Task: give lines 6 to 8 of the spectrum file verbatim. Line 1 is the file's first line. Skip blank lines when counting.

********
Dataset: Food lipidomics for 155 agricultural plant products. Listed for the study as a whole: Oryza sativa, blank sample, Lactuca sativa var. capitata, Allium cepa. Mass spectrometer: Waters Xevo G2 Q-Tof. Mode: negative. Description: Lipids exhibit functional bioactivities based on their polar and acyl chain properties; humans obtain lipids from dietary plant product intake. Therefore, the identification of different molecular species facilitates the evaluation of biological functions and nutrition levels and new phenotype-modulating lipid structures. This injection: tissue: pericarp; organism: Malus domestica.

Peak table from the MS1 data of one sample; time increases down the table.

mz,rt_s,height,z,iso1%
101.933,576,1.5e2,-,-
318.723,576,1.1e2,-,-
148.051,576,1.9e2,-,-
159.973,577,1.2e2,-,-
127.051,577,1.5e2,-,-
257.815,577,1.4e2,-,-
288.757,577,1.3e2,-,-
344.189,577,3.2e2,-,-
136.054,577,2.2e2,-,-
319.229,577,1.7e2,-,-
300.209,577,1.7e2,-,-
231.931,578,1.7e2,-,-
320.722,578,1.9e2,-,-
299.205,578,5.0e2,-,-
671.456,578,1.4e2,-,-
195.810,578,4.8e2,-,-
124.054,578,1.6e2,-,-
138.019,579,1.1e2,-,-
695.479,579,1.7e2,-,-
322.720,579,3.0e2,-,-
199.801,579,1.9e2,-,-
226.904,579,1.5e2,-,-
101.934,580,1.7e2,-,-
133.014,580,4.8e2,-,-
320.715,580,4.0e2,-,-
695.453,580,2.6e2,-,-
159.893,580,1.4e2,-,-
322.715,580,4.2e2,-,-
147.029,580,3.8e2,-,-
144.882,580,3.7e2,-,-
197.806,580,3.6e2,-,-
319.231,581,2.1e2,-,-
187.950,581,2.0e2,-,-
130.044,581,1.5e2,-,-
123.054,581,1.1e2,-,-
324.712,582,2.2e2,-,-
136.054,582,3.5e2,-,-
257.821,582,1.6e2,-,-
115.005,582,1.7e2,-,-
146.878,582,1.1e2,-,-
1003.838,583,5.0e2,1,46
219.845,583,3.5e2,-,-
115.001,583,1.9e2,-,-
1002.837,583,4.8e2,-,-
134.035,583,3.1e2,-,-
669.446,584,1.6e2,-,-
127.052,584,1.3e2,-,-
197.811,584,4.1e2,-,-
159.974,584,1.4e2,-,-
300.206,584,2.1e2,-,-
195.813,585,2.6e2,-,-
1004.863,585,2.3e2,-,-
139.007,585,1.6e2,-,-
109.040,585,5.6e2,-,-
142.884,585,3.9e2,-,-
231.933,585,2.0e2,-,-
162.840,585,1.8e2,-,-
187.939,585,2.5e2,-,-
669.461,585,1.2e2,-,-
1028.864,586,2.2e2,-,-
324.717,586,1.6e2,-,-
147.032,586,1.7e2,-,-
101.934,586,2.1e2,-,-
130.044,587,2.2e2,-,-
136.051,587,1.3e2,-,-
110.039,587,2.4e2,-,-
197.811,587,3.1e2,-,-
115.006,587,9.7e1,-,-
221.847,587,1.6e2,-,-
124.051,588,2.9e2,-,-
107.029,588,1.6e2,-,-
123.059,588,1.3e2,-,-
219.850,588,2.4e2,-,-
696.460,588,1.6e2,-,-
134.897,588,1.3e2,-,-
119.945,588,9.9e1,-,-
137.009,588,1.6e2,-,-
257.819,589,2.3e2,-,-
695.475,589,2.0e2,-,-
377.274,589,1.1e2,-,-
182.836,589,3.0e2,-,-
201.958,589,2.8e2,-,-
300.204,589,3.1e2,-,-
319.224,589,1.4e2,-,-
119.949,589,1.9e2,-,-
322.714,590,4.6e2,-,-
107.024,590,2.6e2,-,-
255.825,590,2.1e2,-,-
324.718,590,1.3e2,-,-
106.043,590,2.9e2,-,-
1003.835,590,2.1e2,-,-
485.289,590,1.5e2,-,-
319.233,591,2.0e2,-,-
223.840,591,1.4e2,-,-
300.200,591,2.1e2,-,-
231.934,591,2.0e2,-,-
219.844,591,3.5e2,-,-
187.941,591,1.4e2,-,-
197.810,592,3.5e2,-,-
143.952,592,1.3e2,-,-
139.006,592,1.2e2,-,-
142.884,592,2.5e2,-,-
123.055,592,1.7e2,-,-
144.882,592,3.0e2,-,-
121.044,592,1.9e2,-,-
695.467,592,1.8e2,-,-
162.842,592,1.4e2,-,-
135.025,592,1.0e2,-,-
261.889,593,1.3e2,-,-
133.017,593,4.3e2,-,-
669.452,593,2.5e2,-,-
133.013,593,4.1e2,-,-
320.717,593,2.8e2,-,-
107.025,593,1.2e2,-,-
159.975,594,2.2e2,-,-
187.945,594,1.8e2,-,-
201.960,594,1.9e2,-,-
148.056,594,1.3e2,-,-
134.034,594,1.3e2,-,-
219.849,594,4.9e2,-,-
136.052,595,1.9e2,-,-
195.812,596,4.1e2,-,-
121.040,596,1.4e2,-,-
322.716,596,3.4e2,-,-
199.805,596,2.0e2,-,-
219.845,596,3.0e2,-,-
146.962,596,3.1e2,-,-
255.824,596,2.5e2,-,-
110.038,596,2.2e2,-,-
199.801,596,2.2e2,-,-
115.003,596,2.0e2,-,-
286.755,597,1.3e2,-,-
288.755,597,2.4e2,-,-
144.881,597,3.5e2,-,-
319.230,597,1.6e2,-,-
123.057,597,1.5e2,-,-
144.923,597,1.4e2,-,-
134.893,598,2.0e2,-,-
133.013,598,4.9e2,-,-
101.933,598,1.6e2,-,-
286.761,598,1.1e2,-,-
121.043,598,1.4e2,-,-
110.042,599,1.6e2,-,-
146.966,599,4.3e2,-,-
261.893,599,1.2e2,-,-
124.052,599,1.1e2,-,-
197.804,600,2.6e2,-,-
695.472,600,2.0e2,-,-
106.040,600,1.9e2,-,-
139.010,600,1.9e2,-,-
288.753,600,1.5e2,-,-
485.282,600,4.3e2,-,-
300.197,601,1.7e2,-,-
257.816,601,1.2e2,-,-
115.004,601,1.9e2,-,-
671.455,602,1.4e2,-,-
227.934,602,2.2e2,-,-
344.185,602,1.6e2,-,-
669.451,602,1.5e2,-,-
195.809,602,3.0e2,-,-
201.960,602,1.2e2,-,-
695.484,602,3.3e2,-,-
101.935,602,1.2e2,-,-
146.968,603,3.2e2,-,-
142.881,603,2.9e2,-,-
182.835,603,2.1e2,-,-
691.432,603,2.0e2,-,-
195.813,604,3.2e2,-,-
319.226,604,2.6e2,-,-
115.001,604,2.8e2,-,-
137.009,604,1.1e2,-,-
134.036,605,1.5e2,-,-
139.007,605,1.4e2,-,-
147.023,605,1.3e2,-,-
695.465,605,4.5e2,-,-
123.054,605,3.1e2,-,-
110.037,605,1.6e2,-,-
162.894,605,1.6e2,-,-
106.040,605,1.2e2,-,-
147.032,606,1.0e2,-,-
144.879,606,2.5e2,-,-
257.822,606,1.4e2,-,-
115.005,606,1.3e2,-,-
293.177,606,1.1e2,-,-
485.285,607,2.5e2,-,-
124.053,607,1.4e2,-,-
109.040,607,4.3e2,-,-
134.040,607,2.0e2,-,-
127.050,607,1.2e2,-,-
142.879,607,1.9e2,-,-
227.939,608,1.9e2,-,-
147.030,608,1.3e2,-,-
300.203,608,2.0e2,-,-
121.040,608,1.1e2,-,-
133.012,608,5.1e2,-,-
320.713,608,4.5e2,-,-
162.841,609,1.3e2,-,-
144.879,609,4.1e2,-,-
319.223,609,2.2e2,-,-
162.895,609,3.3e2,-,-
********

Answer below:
148.051,576,1.9e2,-,-
159.973,577,1.2e2,-,-
127.051,577,1.5e2,-,-